Now I know that when you buy a pair of TOMS, you're really buying two, but $50+ is more than I'd personally like to spend on an experimental pair of shoes... besides, there are a million inexpensive basic shoes crying out for embellishment that are both stylin', and cheap enough for you to buy two-- one for you, and one for your local shelter (whether they arrive studded or not is up to you).
Urban Outfitters has both laced and slip-on sneakers in nearly every color-- 2 pairs for $30 as I write this. Or, if you're not too particular, you can find nearly the same shoes at Kmart for $8 or so. Best option? Those pseudo-bootie-lookin' kung-fu shoes in the center for a cool $5.95 at Pearl River.
From Left: Capezio Lilina Character Shoe, Dance Class Pink Full Sole Ballet Shoe, Capezio Split-sole Leather Ghilie Shoe.
Even better? Studding up a pair of dance shoes. I can often be found cruising All About Dance for tights, low-backed leotards (they have shelf bras, a necessary if yours truly is going backless) and salsa shoes... everything is designed to be functional, comfortable and graceful. I'd love to stud a cap-toe and heel on the Character Shoes ($45, above left) or the Ballet Shoes ($14, center). However, I am absolutely obsessed with the Ghilie Shoes ($24, below right), typically worn by Irish Step Dancers. I'd let their beauty speak for themselves and simply add a row of studs down the center front seam on the vamp.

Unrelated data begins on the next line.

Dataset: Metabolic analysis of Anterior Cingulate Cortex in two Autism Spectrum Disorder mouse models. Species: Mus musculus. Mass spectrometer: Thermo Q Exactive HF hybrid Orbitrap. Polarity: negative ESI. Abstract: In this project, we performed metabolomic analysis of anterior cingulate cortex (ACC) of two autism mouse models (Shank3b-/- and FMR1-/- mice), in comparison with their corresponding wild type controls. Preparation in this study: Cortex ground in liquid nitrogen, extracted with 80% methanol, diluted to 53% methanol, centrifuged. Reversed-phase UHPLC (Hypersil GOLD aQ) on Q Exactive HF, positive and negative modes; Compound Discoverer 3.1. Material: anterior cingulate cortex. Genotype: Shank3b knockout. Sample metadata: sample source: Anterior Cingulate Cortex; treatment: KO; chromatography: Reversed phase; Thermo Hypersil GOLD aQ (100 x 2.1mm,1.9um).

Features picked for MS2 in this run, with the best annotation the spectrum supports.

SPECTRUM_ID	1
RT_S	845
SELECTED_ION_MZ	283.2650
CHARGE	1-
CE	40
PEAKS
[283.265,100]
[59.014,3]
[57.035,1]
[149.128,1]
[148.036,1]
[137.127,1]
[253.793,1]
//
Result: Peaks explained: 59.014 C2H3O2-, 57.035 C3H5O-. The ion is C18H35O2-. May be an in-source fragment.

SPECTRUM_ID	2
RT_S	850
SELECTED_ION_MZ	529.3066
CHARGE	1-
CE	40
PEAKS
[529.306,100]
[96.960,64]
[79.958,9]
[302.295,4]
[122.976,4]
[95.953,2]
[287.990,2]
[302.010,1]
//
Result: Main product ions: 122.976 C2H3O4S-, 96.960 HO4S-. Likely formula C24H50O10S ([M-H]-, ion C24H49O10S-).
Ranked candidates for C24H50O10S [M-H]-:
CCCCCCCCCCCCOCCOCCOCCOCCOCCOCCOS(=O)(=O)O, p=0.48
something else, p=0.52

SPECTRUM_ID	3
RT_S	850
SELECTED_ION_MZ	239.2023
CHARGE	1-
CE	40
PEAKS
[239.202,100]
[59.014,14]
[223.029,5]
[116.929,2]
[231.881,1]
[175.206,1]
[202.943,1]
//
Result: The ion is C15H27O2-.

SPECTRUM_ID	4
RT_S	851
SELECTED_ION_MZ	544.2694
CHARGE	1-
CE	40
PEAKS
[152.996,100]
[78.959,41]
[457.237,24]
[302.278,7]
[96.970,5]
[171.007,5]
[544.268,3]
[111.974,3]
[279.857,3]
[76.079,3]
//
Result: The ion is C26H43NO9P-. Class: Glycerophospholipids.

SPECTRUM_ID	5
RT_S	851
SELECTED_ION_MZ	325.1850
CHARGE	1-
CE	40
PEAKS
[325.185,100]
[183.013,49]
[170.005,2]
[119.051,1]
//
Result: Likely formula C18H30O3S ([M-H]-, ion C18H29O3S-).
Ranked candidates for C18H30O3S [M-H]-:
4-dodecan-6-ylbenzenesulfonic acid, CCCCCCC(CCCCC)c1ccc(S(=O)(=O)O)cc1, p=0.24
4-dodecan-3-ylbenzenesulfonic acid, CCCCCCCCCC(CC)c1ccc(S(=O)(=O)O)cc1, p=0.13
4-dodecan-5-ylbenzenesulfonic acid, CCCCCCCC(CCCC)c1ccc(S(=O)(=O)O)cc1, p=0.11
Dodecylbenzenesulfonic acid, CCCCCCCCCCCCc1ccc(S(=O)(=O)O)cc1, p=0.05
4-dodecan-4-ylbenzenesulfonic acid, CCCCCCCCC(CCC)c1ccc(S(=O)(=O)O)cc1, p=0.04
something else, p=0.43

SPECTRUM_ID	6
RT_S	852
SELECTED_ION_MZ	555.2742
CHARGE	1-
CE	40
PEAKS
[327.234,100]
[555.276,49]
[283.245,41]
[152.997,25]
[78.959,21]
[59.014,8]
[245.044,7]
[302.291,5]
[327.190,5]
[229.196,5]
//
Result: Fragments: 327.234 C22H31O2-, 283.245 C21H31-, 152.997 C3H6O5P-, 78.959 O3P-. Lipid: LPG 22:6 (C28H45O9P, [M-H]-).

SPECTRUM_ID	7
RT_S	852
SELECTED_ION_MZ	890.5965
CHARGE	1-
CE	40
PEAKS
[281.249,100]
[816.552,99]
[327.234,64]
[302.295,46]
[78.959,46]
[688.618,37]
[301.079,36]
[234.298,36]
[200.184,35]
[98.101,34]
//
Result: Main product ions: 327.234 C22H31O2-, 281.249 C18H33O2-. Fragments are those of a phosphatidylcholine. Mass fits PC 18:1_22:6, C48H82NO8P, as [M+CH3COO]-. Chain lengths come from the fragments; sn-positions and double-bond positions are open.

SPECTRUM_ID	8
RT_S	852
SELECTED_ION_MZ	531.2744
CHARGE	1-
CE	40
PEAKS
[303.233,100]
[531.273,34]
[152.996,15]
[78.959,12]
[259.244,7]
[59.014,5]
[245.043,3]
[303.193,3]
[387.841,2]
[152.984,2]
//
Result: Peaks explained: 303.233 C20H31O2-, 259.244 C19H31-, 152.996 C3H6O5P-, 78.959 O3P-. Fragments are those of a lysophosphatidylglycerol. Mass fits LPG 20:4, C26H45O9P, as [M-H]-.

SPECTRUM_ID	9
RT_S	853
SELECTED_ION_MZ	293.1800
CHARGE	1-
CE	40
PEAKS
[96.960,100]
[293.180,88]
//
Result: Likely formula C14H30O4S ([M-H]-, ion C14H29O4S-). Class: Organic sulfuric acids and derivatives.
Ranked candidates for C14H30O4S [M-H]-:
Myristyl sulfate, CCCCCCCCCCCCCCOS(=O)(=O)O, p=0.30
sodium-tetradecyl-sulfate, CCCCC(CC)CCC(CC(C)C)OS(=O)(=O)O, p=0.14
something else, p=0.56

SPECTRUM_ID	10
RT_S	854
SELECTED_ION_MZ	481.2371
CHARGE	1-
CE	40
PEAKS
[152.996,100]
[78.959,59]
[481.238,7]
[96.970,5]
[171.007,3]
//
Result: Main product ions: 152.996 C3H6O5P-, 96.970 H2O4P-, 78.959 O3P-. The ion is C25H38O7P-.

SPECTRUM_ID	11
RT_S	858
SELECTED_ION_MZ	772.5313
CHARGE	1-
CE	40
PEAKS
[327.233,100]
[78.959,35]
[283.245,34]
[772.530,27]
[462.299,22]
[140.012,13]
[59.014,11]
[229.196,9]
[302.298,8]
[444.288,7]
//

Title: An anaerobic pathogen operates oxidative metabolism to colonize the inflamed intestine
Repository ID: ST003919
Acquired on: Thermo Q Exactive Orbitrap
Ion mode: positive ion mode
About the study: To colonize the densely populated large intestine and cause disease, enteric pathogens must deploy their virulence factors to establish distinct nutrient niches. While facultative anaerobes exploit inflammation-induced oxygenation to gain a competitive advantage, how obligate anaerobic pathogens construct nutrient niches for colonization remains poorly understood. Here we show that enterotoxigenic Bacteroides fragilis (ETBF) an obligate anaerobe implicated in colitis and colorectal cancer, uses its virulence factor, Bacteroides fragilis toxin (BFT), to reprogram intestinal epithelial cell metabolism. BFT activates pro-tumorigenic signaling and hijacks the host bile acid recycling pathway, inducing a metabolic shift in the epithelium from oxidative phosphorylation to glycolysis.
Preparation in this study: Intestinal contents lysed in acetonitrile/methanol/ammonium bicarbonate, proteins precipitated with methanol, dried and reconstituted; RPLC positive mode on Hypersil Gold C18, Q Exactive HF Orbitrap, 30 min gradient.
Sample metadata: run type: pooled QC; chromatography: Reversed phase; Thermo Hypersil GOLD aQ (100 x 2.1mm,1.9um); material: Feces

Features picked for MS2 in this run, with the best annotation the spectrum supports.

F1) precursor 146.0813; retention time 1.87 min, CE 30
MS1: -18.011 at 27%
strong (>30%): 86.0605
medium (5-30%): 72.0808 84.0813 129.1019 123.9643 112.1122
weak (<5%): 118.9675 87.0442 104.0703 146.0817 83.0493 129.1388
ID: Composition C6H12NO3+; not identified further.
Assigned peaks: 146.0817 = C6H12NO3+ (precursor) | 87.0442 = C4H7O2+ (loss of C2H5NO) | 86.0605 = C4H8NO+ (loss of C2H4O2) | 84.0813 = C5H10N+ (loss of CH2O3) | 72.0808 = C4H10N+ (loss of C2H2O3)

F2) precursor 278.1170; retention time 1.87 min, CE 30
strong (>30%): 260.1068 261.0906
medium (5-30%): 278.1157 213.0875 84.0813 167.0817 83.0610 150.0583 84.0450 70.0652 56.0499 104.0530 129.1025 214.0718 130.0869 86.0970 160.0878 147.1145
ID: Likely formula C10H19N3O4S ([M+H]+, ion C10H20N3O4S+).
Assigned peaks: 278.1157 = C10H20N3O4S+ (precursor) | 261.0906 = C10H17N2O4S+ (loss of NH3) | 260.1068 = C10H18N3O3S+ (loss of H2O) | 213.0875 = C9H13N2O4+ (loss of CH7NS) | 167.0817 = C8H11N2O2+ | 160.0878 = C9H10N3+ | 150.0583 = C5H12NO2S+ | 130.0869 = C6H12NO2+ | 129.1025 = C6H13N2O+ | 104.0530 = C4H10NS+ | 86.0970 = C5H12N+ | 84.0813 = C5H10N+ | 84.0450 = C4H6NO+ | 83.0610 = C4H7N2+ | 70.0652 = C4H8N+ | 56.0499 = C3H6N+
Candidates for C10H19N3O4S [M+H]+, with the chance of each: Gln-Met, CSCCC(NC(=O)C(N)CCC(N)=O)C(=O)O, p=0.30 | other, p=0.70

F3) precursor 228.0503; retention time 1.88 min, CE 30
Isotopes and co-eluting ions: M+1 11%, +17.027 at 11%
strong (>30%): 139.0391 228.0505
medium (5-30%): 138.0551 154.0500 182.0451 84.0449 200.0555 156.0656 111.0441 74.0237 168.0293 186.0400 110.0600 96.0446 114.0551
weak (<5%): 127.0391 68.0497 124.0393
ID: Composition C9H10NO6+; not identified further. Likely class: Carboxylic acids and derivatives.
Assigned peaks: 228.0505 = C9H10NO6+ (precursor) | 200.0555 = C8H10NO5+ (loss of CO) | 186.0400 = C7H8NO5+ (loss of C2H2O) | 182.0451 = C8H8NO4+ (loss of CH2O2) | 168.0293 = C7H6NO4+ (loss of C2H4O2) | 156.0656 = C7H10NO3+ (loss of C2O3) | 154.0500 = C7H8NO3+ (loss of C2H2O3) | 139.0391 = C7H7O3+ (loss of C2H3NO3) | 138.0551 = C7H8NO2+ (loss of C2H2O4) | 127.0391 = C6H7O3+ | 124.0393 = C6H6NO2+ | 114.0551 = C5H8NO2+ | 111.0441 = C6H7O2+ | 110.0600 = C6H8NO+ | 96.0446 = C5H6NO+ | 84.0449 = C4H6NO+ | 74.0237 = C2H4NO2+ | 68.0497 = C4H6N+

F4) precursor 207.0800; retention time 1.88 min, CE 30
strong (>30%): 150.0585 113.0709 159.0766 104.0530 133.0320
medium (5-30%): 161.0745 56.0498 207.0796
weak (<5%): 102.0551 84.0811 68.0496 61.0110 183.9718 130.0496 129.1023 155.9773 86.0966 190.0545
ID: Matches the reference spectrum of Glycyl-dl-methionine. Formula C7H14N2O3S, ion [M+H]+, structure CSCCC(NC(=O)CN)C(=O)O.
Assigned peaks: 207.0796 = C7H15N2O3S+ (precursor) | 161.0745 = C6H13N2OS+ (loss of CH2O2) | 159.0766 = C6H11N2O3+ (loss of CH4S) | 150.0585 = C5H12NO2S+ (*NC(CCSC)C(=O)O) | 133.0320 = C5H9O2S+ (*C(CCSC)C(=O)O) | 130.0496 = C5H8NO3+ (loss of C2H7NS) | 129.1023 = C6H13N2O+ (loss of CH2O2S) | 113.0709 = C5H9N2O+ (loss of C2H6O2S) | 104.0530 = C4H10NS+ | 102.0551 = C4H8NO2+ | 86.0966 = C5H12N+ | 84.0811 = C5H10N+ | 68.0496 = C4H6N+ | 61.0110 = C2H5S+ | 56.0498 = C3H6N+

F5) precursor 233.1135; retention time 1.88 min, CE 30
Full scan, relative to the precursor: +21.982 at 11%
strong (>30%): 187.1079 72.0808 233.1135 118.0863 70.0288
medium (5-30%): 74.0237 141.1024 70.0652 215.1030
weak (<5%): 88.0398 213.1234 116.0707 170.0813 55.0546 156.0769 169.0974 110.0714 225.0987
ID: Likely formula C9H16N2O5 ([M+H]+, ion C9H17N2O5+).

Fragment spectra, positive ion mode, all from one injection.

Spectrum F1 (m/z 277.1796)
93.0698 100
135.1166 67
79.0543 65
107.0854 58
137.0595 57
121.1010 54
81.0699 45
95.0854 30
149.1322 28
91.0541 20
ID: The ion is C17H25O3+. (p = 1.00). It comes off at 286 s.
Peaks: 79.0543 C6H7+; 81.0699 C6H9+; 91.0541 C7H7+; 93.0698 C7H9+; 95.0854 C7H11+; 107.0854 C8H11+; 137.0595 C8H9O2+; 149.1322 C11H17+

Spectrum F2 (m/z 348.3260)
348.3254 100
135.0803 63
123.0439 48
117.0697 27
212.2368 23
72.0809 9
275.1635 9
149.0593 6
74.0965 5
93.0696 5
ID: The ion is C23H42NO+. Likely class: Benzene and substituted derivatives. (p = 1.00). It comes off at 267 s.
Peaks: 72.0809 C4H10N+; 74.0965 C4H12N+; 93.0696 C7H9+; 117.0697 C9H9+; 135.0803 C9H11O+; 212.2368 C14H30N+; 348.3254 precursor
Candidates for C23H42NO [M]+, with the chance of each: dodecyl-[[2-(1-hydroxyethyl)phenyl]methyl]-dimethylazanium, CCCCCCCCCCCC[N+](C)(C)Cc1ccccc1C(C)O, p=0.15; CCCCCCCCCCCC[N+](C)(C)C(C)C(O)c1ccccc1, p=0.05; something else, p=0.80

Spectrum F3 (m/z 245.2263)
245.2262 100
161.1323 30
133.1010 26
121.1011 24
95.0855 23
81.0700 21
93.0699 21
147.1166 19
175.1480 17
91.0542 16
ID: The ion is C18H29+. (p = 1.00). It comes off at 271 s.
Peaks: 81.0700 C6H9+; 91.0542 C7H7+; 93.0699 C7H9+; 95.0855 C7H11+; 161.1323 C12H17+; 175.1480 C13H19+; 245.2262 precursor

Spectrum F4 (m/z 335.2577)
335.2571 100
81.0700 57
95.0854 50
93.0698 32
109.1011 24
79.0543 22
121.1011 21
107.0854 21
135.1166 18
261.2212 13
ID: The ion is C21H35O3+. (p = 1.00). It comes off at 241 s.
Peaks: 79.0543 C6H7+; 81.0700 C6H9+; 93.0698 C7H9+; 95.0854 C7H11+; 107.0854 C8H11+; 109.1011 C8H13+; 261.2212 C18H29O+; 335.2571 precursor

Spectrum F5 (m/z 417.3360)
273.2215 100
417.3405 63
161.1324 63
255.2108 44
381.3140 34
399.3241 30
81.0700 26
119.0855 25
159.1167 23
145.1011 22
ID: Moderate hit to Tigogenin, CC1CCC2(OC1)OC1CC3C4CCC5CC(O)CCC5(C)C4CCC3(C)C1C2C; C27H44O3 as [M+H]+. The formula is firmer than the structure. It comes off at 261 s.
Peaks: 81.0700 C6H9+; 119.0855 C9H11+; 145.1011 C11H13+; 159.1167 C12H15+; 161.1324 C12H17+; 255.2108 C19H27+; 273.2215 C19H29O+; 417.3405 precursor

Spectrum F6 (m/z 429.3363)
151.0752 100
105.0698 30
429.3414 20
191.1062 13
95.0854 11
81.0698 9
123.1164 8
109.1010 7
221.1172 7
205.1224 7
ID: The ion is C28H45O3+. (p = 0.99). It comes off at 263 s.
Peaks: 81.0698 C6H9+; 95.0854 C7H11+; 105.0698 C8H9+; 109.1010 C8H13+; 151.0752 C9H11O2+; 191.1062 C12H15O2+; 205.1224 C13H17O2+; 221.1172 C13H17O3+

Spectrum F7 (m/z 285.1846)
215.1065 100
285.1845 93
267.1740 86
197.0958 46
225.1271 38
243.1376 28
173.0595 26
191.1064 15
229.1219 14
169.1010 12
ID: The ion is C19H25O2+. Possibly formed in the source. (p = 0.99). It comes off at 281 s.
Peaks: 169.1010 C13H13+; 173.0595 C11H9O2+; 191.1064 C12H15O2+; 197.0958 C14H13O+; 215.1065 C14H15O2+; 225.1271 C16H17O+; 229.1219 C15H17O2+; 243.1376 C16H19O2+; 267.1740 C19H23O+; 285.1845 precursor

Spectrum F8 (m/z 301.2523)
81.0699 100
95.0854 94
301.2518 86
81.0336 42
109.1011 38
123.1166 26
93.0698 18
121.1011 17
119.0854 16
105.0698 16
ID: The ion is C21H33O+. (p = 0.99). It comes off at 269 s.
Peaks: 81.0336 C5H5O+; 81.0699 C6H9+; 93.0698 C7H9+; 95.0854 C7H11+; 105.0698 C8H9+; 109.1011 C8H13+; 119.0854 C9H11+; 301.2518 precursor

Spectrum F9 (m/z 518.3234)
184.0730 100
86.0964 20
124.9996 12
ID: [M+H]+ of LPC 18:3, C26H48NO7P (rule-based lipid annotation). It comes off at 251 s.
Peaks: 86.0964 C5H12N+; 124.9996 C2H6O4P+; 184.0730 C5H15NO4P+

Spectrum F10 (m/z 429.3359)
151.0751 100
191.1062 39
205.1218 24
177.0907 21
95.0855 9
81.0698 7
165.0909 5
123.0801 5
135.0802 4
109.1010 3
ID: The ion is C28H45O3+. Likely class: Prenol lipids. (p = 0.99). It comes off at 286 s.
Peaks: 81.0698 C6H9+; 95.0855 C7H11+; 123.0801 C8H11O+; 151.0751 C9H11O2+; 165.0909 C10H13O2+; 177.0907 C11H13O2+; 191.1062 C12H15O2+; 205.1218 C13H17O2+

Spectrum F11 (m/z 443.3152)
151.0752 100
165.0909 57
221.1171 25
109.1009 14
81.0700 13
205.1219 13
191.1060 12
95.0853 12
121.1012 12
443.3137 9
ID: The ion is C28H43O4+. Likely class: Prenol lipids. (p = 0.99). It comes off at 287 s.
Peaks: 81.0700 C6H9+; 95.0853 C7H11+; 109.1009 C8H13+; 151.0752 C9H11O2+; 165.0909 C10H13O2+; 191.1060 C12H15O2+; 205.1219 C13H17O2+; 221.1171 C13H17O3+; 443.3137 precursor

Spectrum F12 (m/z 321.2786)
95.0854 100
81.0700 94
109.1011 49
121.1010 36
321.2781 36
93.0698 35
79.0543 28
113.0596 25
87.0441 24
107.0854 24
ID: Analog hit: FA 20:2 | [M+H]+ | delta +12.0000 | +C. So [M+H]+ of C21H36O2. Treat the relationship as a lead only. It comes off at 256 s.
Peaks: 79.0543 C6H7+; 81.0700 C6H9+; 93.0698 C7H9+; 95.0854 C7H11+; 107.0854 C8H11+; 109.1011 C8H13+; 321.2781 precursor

All, Crust Punks. Between $2.95-$5.98 for 100.
Also, studs are super-cheap as well. My personal faves are the gold, stars, flat black, and the tiny ones (good candidates for the Ghilies, methinks!) No luck on finding flat, rainbow-hued studs yet, but I know they're out there. If you find them, let me know. I have a pair of lime green Keds I'd like to have a go at. By the way, any shoe repair place can add a plastic sole to any softsole shoe for about $15.
And for those who'd like to know because there were no express directions in the post, a short tutorial:
If you're using canvas shoes, an X-acto blade, seen above, will work to punch the holes needed to get the stud into the fabric. A butter knife can be used to flatten out the "teeth" on the bottom side of the shoe, so that they grip the material. If you're going ballet shoe with the project, you might want to pick up the taser-looking tool, above, which is made specifically to pierce and stud leather.
Well, I don't know about you, but those Ghilie shoes are in my shopping cart... hopefully I'll be able to model them for you in all their studded glory soon!